08 Jun Channel 5 found in breach over Eamonn & Ruth’s 7 Year Itch
Ofcom has found that Channel 5 breached the Ofcom Code when it broadcast footage of a 13 year old girl dancing, alongside comments about the sexual nature of dancing in Eamonn & Ruth’s 7 Year Itch. The mother of the girl complained that it was inappropriate to include footage of her 13 year old daughter while ‘references to strippers and fertility were made’. The programme, which explored methods couples used to reinvigorate their marriages, included the couple meeting a cognitive psychologist, Dr Lovatt, at a dance competition, to discuss the effectiveness of dance therapy in improving sexual intimacy between couples.
In response to being asked why people find dancing attractive, Dr Lovatt discussed the influence hormones can have on dancing, including saying ‘the way a woman dances is influenced by her fertility levels across the monthly cycle…’ Footage of the complainant’s daughter dancing with another young female dancer was shown, as Dr Lovett continued to say: ‘There have even been studies looking at strip clubs in America, that found that table dancers in America earned higher tips when the girls were at the more fertile stage of their cycle, which is incredible. As a human race, we are still animals. We are born to dance.’
Channel 5 and the programme maker had understood that it had filmed only a dance competition with older participants, and that looking at the dancers at the time they had thought they were over the age of 16. They had since realised that they had filmed a category which included dancers under the age of 16. It accepted that, given her age showing the footage of the complainant’s daughter in that context was inappropriate. Once the matter had been brought to Channel 5’s attention it edited the footage out of the programme, told the complainant it had done so and made sure the original version would not be repeated or made available on demand. It also apologised to the complainant for any distress caused, but did not believe it was in breach of the Code.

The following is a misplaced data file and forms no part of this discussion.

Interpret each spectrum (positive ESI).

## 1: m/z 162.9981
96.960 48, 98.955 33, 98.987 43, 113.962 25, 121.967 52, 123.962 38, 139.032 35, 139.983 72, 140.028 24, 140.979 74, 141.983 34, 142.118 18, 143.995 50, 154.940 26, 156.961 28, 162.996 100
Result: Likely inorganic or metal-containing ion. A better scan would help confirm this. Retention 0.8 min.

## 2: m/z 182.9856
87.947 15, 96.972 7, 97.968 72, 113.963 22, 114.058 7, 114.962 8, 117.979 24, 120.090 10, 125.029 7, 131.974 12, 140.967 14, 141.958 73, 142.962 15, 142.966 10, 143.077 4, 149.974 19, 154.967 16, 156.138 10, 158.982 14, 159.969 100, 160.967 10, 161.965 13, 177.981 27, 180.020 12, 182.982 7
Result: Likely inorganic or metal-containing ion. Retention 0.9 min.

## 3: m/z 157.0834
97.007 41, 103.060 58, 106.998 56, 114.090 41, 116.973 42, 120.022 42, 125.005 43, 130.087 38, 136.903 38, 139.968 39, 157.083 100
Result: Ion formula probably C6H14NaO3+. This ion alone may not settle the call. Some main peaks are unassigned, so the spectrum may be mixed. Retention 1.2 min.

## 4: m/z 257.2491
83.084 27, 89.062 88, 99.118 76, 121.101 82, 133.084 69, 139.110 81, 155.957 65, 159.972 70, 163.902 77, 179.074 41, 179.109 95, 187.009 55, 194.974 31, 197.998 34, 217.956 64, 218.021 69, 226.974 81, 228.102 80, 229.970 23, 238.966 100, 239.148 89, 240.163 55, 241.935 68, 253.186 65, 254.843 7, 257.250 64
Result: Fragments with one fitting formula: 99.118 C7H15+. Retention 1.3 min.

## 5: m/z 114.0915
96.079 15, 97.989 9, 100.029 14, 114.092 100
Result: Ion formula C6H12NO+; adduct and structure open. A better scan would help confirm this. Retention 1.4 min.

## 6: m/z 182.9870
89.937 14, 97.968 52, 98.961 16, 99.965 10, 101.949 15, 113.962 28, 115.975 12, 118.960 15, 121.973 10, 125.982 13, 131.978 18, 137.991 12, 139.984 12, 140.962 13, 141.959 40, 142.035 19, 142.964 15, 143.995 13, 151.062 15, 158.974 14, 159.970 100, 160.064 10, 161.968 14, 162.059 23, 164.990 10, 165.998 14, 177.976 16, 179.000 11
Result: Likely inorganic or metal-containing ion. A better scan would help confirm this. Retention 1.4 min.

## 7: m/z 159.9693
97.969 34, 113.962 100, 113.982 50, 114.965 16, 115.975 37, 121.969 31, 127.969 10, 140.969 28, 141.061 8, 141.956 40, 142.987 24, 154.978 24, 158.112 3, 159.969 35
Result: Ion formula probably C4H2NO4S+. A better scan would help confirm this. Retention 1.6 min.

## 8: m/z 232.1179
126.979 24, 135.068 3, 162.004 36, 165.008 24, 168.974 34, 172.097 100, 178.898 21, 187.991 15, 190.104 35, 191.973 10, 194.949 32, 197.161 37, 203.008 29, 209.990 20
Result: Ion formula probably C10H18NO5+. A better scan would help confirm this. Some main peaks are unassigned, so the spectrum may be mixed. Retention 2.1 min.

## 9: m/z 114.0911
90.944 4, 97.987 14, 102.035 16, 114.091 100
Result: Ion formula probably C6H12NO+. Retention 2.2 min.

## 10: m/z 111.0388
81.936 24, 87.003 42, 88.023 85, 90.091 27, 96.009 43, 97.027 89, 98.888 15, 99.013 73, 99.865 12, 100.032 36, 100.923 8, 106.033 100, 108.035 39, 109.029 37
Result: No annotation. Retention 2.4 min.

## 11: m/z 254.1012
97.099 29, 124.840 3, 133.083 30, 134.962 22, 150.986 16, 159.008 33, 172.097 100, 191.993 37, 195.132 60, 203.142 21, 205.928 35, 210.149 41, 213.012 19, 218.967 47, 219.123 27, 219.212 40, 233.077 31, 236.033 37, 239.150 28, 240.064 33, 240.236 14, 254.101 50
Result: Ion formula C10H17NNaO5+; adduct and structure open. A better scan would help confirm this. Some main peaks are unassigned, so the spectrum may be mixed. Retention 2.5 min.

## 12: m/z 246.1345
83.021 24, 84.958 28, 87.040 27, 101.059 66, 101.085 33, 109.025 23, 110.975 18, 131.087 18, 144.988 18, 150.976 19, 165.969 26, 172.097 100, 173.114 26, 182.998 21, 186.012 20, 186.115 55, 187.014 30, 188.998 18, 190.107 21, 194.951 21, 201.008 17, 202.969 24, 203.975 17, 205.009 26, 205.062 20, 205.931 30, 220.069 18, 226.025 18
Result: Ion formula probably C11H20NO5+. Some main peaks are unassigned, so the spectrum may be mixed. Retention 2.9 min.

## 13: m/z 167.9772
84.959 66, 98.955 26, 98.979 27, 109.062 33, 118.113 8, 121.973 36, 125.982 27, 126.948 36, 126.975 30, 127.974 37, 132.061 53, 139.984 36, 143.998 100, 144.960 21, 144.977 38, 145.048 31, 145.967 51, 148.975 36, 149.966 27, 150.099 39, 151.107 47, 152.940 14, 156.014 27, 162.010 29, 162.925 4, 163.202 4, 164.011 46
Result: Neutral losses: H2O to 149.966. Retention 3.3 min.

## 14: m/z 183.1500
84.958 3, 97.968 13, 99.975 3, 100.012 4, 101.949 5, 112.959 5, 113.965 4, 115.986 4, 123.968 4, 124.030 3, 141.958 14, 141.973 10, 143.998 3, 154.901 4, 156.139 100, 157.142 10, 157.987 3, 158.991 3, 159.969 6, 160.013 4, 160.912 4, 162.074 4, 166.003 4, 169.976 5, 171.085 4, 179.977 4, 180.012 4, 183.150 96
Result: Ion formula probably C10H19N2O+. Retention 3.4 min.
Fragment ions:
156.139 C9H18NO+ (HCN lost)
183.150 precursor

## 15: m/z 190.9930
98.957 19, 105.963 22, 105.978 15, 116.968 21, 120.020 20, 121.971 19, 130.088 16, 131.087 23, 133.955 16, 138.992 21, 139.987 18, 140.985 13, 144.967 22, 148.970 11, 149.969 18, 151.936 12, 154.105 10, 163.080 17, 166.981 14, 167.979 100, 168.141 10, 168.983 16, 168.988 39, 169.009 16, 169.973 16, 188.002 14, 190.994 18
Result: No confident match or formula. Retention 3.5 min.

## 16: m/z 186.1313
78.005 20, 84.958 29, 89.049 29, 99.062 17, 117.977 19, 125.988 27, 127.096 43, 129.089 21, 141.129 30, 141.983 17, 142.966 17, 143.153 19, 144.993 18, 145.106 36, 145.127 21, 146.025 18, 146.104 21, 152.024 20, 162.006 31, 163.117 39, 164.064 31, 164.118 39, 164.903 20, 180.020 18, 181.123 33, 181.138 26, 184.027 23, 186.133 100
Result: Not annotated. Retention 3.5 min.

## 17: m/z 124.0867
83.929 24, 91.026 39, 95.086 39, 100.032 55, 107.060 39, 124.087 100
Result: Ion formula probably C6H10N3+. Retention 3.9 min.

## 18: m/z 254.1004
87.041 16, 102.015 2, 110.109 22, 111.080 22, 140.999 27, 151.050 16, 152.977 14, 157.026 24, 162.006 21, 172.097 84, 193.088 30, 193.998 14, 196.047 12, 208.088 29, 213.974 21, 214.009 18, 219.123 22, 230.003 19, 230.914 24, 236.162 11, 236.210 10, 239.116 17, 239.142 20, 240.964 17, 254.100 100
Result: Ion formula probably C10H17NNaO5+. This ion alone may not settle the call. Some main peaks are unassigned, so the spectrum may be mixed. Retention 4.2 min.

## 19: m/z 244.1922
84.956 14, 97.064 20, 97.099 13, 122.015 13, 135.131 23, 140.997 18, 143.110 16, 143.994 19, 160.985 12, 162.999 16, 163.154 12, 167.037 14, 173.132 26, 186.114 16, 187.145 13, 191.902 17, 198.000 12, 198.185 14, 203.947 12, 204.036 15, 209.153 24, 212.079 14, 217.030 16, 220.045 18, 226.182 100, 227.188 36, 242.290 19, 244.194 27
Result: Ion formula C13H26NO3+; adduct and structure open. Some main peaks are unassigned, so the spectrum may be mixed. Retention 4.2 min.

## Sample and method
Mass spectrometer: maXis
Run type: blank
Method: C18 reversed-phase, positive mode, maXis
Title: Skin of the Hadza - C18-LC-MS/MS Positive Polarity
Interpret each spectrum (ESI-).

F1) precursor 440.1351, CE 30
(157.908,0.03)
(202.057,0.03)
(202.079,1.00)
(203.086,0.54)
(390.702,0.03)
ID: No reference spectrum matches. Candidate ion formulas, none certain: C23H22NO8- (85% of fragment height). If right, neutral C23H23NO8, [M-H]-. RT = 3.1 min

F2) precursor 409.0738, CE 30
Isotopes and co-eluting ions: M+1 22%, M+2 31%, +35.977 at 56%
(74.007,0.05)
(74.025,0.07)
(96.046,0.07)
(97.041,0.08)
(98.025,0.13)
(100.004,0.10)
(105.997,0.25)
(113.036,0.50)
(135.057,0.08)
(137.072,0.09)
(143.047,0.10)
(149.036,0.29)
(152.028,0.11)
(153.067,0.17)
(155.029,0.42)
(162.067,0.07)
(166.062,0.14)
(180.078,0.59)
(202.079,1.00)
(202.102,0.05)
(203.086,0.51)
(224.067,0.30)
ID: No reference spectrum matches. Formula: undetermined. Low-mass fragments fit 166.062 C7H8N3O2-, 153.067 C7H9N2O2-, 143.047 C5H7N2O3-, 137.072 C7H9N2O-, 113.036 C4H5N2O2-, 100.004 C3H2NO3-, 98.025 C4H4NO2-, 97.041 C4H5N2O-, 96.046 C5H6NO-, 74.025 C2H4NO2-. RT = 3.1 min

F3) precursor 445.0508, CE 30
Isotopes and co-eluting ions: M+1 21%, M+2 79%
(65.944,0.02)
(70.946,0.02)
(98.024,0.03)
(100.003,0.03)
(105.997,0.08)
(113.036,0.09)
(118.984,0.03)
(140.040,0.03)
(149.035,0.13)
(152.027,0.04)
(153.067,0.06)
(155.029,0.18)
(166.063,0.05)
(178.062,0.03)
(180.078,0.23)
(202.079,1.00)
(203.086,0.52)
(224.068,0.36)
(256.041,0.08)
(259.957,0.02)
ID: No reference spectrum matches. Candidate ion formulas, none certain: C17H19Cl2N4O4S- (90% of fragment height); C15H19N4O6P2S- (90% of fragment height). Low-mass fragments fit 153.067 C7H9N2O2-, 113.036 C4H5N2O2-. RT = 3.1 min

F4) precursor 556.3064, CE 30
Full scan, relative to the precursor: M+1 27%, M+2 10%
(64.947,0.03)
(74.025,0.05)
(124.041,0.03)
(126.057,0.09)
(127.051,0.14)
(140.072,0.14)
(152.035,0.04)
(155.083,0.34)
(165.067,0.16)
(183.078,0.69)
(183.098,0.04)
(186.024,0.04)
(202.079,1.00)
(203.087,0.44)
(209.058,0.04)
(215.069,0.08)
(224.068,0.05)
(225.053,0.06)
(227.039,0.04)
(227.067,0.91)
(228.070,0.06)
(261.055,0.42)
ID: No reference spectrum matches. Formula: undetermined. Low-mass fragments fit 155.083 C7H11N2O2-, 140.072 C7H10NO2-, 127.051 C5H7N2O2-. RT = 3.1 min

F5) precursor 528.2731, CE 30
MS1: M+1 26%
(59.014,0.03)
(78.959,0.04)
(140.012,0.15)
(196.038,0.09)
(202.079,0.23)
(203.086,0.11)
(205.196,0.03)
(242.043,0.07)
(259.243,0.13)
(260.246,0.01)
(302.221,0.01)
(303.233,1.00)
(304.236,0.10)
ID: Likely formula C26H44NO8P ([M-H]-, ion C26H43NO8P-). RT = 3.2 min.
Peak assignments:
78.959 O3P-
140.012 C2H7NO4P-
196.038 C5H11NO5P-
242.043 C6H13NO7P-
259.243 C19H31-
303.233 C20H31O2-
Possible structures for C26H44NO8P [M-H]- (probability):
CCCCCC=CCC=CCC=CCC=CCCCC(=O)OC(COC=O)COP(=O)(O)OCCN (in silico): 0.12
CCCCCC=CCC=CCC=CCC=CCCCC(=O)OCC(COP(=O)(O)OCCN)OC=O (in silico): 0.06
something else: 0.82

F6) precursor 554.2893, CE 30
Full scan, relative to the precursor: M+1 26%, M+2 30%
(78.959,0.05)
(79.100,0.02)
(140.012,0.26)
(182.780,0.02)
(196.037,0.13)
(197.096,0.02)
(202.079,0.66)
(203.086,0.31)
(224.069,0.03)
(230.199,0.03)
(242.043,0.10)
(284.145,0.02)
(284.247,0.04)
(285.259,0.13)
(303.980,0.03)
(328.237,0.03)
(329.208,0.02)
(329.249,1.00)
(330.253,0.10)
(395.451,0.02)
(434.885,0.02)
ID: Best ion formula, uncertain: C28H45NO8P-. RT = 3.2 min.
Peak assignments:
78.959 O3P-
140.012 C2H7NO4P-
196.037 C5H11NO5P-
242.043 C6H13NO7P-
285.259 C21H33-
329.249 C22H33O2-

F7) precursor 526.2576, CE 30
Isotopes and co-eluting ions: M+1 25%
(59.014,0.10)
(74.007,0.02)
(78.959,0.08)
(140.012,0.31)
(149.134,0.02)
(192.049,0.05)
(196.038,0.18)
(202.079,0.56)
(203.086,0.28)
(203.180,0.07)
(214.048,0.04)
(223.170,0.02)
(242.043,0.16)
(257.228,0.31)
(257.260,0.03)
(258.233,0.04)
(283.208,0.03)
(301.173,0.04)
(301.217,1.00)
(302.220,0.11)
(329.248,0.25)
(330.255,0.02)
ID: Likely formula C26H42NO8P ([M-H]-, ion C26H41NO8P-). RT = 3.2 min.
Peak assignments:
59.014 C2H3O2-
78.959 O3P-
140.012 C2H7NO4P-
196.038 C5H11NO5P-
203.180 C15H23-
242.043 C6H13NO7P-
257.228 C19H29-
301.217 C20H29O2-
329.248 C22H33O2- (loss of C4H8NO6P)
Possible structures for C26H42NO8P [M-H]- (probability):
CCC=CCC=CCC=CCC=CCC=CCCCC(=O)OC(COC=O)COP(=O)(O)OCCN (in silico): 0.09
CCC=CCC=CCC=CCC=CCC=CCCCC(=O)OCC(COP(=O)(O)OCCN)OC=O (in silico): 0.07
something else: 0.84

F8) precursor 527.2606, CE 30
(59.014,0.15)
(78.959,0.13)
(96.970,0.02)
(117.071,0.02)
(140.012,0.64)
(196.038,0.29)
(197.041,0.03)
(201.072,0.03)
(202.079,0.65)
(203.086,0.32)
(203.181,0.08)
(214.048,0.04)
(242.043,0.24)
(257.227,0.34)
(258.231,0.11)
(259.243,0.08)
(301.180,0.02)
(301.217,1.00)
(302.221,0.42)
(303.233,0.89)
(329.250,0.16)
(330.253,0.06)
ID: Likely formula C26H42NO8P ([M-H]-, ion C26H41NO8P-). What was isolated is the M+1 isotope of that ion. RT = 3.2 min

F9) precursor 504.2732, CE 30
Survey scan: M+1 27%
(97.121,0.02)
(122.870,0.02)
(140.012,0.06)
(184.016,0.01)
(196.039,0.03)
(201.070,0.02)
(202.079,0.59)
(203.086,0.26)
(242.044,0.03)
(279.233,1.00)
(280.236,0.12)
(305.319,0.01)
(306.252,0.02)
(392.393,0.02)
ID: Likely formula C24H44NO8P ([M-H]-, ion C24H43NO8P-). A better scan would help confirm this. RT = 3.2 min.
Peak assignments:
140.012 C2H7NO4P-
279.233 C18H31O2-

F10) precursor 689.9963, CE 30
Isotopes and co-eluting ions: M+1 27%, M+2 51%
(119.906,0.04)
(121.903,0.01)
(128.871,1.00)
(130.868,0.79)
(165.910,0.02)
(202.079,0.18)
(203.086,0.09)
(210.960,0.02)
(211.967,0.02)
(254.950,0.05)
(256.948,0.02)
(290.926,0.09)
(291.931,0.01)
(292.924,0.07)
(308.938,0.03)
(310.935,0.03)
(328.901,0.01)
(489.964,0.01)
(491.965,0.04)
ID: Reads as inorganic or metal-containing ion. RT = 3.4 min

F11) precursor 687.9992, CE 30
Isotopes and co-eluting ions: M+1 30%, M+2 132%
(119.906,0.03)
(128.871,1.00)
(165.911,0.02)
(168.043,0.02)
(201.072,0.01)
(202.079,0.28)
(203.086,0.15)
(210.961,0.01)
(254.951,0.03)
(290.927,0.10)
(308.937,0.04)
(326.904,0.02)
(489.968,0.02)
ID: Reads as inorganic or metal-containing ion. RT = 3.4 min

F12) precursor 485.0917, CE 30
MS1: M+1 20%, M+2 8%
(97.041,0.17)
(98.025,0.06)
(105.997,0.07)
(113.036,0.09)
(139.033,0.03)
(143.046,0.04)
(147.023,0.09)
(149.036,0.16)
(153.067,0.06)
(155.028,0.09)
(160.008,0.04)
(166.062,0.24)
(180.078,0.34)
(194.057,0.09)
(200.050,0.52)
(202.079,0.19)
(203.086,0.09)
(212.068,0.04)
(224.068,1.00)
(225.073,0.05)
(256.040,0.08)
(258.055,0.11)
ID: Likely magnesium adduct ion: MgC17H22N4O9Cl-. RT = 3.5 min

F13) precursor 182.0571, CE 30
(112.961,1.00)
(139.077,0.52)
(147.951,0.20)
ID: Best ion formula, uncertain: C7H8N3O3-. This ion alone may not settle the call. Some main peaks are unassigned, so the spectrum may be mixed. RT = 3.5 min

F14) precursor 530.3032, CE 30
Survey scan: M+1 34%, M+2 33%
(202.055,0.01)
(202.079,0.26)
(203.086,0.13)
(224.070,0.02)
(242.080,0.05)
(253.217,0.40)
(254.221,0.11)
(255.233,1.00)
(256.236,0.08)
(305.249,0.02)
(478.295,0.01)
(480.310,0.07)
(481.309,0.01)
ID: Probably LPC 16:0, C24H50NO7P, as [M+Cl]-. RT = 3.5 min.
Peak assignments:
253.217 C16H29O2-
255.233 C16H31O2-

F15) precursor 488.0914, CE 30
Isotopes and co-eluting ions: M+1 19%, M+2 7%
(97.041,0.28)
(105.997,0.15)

Ofcom found that Channel 5 had breached Rule 7. Whilst the complainant’s daughter’s appearance in the programme was fleeting, she was identifiable as her face was unobscured. Similarly, whilst it was clear that Dr Lovatt’s comments were not specifically referring to her, the footage of her and the other dancer served as an illustration to the comments about the sexual nature of dancing. Further, whilst Channel 5 had permission from the dance competition organisers to film and had put up filming notices, it was unclear whether either the complainant or her daughter had seen them. In any event, they did not give any details of the nature of the programme and Ofcom found it unlikely that the complainant would have consented to her daughter being included in a programme about adult relationships. In conclusion Ofcom said: ‘we considered that juxtaposing footage of Mrs J’s daughter in a programme of this nature in conjunction with the sexual nature of the comments made by Dr Lovatt relating to a ‘strip club’ and the fertility levels of ‘table dancers’, was unfair to her in that it associated her with adult and sexualised behaviour.’
The ruling is a reminder to take care when filming under 16s or people who might be under 16. Under Rule 7.1 of the Code where a contributor is under 16 consent should normally be obtained from a parent or guardian. Programme makers will also want to take care in relation to the context in which they use contributions from those under 16 to ensure they do not inappropriately associate them with adult themes and/or portray them unfairly.